That sense of the toll that rough and/or corrupt law enforcement takes on the underprivileged people that the law is supposed to protect is something that was largely missing from the first three seasons of The Shield, but it seems like it will be a major concern of the show’s fourth year. Since the events of the show have always been depicted from the point of view of the police, even the most prominent criminal characters from the show’s past have tended to seem like thematic abstractions at best, and unambiguous villains at worst. The Shield has featured frequent scenes of police brutality at its worst, but because the criminals have been so poorly defined in comparison to the law enforcement characters, the show has sometimes undercut its own points by making the guys on the wrong side of the law seem like nameless, faceless thugs. The writers seem to have recognized that this was a problem, as they’ve structured most of this season’s early plotlines around the various ways that the Barn has failed Farmington, whether they are literally beating the puke out of a gang member in “Grave” or giving serious jail time to a man with a few pot plants in “Doghouse.”
These failures of justice open the door for truly savvy criminals like Antwan Mitchell (Anthony Anderson, in a riveting performance that far outpaces any of his other work I’ve seen), the ex-con leader of the One-Niners, who is able to gain the support of his community in a way that the police won’t ever be able to. Since returning from a decade-plus prison stint, Antwan has rebranded himself as a compassionate community leader, more interested in providing support for his fellow citizens than in making a profit off of their misery. Antwan is hands down the most intriguing criminal character seen on The Shield to this point, because it’s genuinely difficult to parse how seriously he takes his black pride rhetoric and how much he’s simply using it as a smokescreen for his drug dealing operation.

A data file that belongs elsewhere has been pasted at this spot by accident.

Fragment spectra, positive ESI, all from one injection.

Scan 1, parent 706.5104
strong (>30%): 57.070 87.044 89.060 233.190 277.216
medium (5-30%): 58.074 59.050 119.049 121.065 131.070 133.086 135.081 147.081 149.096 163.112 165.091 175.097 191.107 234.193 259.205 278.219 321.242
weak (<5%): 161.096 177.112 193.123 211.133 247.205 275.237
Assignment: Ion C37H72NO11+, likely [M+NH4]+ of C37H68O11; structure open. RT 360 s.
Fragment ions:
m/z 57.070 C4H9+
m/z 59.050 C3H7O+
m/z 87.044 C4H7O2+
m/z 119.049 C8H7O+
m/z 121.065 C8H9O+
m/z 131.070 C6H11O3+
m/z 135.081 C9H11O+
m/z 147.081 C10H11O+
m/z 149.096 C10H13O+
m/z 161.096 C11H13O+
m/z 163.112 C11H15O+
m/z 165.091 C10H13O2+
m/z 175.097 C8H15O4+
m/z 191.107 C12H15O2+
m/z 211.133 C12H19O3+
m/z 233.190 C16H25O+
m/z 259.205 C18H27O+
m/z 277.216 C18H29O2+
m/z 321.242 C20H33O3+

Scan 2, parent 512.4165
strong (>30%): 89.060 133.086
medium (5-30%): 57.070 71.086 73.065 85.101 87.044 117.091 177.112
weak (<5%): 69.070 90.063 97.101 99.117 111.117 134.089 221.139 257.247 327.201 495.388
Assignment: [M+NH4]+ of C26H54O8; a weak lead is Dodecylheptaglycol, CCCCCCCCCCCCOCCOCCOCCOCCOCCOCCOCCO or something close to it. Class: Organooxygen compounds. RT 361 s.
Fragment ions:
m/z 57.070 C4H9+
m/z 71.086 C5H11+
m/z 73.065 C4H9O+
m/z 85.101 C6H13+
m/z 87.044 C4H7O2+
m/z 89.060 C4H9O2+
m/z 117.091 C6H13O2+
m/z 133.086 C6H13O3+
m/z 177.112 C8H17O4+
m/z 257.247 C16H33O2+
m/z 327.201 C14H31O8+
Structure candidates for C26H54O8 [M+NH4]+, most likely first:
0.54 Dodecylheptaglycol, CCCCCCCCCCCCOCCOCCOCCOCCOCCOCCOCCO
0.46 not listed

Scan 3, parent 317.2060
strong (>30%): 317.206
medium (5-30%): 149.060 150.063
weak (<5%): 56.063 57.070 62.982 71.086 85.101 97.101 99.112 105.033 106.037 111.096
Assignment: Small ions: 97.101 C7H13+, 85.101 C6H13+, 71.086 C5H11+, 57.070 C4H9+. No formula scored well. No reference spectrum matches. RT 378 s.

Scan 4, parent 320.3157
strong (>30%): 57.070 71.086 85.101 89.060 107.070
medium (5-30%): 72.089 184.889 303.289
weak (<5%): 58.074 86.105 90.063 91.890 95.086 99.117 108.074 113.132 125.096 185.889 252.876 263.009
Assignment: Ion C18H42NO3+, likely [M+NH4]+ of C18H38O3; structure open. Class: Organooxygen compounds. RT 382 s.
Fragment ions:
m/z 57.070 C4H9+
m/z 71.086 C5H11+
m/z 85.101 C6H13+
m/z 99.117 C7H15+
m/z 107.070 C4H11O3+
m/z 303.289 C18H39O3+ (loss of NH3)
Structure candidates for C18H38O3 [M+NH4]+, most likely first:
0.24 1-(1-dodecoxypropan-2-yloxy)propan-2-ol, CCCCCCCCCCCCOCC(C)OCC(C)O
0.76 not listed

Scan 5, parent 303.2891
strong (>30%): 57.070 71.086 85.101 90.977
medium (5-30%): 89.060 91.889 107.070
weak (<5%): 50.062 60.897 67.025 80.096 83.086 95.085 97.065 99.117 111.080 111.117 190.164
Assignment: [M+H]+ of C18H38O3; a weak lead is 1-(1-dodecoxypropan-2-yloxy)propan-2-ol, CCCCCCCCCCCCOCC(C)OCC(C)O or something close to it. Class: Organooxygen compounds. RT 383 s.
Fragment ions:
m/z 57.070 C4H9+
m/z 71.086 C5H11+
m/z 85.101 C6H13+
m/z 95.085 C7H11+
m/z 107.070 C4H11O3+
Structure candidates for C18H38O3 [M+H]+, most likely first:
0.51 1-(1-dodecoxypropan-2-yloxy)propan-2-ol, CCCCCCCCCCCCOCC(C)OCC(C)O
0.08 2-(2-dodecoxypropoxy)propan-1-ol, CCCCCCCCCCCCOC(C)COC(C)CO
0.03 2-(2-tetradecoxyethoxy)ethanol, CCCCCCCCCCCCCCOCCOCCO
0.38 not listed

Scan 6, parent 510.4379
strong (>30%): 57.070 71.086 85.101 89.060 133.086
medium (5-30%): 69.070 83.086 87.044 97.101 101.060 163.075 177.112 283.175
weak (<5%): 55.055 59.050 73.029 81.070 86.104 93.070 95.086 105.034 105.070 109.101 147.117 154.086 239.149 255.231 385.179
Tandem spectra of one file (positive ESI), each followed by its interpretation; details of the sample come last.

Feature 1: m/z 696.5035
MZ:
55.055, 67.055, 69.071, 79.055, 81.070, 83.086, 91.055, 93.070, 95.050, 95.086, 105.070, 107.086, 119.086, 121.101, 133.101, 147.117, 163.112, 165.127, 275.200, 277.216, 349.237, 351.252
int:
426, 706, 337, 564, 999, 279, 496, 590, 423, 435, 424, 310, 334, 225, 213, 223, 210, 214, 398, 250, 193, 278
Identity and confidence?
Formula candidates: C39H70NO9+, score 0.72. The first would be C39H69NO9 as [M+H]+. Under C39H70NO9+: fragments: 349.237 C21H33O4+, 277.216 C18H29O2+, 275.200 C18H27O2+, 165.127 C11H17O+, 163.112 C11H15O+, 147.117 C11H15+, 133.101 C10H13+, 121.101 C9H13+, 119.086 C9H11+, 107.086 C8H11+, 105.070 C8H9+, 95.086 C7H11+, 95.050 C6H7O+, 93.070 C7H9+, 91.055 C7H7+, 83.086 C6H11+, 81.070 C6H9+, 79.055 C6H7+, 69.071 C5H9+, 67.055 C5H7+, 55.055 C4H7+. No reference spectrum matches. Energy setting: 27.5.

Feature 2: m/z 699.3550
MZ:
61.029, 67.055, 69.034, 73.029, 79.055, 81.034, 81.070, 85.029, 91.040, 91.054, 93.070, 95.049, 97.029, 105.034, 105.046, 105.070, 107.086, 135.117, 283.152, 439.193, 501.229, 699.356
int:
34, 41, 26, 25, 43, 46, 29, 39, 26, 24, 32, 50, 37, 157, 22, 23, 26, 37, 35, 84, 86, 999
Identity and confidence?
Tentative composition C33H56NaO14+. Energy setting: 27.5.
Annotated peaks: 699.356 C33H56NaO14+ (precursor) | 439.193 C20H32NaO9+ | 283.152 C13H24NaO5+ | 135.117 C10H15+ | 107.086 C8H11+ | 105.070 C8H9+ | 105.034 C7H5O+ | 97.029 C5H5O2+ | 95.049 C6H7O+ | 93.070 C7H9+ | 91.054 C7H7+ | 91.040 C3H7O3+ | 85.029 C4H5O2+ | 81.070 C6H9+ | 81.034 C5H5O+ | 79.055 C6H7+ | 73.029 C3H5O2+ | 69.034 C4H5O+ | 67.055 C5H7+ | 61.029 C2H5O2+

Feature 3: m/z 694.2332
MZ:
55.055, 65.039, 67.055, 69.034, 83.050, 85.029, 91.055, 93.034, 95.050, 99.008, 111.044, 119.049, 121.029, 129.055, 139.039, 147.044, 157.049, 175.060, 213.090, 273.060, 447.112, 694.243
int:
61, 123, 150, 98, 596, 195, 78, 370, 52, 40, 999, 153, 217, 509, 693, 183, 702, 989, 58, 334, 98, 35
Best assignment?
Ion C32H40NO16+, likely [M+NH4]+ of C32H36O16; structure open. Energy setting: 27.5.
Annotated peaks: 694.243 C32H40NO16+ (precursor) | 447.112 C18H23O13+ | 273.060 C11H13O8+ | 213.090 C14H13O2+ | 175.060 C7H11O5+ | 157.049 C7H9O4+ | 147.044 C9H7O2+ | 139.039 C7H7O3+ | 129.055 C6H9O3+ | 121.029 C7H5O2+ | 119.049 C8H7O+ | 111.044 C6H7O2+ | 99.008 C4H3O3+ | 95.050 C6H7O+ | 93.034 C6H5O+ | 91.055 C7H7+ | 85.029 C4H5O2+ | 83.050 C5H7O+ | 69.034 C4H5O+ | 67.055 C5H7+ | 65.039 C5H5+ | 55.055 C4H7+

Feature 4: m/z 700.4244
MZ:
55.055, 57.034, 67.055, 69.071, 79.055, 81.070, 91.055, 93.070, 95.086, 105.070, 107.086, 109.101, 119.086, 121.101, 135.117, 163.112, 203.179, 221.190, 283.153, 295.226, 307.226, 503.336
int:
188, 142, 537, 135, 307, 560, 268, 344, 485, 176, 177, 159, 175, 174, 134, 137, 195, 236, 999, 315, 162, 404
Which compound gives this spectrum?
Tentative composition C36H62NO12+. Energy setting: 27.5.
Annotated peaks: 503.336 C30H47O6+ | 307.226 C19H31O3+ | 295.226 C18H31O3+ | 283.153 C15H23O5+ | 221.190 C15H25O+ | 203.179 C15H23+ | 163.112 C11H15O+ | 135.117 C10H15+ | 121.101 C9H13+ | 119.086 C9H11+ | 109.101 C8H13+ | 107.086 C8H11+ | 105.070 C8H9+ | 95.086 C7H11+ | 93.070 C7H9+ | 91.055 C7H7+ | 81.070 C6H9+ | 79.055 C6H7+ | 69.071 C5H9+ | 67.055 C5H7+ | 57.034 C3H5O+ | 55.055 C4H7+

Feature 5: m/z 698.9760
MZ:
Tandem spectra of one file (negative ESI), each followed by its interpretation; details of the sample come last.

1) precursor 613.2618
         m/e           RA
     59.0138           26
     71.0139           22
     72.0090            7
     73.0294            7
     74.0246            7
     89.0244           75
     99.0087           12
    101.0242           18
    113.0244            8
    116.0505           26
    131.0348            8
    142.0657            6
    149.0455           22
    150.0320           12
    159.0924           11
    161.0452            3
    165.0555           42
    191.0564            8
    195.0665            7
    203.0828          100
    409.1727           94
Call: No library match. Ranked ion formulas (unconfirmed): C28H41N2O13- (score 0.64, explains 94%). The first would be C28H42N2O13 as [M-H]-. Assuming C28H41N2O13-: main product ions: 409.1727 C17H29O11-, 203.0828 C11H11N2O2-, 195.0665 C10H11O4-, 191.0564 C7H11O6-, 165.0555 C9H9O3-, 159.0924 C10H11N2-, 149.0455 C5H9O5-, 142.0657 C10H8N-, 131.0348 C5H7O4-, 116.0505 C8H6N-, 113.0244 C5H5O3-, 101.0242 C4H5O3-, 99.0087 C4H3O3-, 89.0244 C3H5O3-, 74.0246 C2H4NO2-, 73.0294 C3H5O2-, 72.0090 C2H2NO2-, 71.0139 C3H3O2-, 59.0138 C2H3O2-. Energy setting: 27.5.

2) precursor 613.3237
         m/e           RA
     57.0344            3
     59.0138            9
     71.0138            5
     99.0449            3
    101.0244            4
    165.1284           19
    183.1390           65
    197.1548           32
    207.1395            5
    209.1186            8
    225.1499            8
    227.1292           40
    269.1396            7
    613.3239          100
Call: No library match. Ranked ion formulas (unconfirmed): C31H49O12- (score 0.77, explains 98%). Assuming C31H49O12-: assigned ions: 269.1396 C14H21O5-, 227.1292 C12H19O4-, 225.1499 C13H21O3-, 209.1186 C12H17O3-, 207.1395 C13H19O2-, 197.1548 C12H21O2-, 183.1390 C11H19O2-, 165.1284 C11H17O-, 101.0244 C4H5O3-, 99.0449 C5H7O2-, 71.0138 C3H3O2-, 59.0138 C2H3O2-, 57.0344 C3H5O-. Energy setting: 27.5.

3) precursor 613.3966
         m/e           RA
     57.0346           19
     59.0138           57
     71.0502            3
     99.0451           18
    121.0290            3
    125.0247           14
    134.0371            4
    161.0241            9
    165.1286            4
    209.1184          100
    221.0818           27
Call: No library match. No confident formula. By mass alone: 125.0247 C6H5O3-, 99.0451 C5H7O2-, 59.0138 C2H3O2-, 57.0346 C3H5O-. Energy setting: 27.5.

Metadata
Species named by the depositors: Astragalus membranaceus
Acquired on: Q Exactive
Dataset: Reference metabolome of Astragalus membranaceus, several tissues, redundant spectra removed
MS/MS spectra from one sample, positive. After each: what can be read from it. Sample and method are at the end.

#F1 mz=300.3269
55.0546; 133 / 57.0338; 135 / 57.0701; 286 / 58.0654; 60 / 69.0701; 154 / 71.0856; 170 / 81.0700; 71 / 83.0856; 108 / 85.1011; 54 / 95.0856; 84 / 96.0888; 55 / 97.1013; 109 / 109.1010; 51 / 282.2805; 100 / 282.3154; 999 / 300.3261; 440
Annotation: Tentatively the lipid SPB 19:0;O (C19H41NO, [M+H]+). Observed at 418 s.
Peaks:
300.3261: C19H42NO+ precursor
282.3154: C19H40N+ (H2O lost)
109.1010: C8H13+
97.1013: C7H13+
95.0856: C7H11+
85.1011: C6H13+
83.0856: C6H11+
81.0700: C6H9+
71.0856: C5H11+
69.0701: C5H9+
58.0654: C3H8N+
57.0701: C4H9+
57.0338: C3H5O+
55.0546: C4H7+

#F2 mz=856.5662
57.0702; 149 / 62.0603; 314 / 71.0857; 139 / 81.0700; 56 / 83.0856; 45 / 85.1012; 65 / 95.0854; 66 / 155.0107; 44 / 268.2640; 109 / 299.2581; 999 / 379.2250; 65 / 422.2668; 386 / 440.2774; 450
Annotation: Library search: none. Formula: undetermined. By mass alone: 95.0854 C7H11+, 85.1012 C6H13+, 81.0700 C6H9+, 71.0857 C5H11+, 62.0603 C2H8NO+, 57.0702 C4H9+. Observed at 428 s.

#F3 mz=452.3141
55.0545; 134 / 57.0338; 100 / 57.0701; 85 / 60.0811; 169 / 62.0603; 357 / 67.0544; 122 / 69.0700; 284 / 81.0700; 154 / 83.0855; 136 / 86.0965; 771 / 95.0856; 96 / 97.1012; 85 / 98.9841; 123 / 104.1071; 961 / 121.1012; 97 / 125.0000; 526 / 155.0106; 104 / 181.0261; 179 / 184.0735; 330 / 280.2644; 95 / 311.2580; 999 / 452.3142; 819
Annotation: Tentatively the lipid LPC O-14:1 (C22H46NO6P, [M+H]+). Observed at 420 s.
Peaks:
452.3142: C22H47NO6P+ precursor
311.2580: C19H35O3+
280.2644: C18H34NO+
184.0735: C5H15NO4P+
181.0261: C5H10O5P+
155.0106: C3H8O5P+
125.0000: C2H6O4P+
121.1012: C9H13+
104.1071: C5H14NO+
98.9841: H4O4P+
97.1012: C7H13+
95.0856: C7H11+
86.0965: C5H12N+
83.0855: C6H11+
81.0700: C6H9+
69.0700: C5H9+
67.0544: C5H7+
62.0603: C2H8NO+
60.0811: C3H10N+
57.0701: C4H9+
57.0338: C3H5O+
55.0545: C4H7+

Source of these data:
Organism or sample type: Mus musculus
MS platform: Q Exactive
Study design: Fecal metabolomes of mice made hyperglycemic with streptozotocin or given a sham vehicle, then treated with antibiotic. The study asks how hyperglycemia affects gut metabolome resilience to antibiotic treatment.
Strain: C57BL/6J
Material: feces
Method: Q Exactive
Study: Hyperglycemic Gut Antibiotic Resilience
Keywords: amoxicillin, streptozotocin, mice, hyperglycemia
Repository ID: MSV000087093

Antwan can’t be too noble a person, because he’s got an under the table deal going on with Shane. It isn’t exactly clear what the terms of Antwan and Shane’s deal are, but we’ve already seen Shane cover up a murder committed by Antwan’s crew (in “The Cure”) and we’ve seen both men give each other compromising information about their respective organizations. Shane collaborating with Farmington’s most prominent gang leader while Vic is running an anti-gang task force is clearly going to be a great source of drama going forward, especially since neither Vic nor Shane can really afford to turn the other in, given all of the dirt they have on one another, from the Terry Crowley murder to the Armenian Money Heist. The Shield seemed to be losing some steam in season three, but season four is shaping up to be its most intense and dynamic collection of episodes to date.
- Nice cameo by Katey Sagal as Gilroy’s widow in “Grave.” Few actresses are better at instantly projecting the scars of their characters’ hard lives, and Sagal does it here in just two scenes. Sagal is the wife of that episode’s writer, Kurt Sutter, and she currently stars in her husband’s terrific (if uneven) series Sons of Anarchy.
- Shane’s new partner Armando “Army” Renta (Michael Pena) hasn’t played a big role so far, but it will be interesting to see how far he’s willing to follow Shane down his flamboyantly corrupt path.
- Julien is the only one of the major characters without a clear, compelling storyline so far this year. I hope that the writers find something for him to do, as Michael Jace still provides one of the show’s most intriguing screen presences.
- I didn’t really get around to addressing the continuing fallout from Aceveda’s third season rape, but his newfound passion for extremely rough sex has provided some reminders that The Shield’s extreme content can still provide some genuinely shocking moments even after forty-odd episodes. How long before his predilections put his political career at risk?